Penn State University scientists have discovered a novel drug target and have rescued functional deficits in human nerve cells derived from patients with Rett Syndrome, a severe form of autism-spectrum disorder.
The researchers differentiated stem cells derived from the skin cells of patients with Rett Syndrome into nerve cells that could be studied in the laboratory. These nerve cells carry a mutation in the gene MECP2, and such gene mutations are believed to be the cause of most cases of Rett Syndrome. The researchers discovered that these nerve cells lacked an important molecule, KCC2, that is critical to normal nerve cell function and brain development.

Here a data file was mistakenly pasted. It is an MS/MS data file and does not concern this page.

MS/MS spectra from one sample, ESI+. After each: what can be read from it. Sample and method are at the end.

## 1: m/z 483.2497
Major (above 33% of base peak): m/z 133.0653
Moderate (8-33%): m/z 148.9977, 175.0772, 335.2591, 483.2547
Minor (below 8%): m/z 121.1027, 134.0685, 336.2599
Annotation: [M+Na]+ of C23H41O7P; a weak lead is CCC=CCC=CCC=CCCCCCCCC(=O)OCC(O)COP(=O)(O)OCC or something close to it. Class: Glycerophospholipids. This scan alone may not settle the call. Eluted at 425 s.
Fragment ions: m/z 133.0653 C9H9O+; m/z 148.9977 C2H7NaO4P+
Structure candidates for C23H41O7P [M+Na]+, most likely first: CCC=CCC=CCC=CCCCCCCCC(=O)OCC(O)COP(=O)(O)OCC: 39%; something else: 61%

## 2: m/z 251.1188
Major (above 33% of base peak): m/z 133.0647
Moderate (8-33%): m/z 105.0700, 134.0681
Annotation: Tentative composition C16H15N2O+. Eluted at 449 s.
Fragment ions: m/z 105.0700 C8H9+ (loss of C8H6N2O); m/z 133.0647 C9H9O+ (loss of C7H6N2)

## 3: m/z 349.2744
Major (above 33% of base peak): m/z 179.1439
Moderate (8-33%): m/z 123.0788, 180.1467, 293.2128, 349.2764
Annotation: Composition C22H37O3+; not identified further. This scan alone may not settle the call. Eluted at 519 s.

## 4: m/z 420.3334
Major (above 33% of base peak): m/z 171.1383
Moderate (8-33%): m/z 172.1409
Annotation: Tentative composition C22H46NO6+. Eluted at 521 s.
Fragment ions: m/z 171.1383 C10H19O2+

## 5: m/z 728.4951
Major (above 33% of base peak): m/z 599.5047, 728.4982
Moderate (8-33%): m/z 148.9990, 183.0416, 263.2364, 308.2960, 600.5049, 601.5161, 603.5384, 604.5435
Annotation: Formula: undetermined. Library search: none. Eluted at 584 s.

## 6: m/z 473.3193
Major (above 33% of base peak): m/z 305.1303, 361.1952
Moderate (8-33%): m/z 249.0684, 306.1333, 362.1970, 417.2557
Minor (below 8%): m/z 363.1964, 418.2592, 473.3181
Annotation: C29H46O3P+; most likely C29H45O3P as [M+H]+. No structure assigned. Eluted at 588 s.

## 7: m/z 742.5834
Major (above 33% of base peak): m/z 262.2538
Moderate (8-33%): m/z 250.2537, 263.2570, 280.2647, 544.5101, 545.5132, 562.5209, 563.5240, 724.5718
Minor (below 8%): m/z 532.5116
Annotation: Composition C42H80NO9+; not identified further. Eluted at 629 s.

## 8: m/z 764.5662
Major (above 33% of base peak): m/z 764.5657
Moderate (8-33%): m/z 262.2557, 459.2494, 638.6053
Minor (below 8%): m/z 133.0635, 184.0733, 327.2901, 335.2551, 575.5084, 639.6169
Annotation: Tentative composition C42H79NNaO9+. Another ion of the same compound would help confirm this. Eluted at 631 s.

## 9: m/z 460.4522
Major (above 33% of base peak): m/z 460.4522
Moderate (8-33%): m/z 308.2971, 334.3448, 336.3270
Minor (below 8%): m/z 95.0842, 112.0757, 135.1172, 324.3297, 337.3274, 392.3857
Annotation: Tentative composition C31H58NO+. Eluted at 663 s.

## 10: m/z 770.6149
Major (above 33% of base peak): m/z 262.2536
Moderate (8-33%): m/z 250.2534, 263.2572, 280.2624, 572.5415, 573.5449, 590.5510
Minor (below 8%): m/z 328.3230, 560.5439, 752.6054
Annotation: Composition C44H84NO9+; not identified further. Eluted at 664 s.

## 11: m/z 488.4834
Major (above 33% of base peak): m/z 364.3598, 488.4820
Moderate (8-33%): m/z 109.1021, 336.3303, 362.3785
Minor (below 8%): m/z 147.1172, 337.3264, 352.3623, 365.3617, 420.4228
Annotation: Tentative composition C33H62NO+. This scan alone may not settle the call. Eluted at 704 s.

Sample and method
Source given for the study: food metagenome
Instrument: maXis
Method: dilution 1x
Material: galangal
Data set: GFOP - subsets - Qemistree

"KCC2 controls the function of the neurotransmitter GABA at a critical time during early brain development," author said. "Interestingly, when we put KCC2 back into Rett neurons, the GABA function returns to normal. We therefore think that increasing KCC2 function in individuals with Rett Syndrome may lead to a potential new treatment."
The researchers also showed that treating diseased nerve cells with insulin-like growth factor 1 (IGF1) elevated the level of KCC2 and corrected the function of the GABA neurotransmitter. IGF1 is a molecule that has been shown to alleviate symptoms in a mouse model of Rett Syndrome and is the subject of an ongoing phase-2 clinical trial for the treatment of the disease in humans.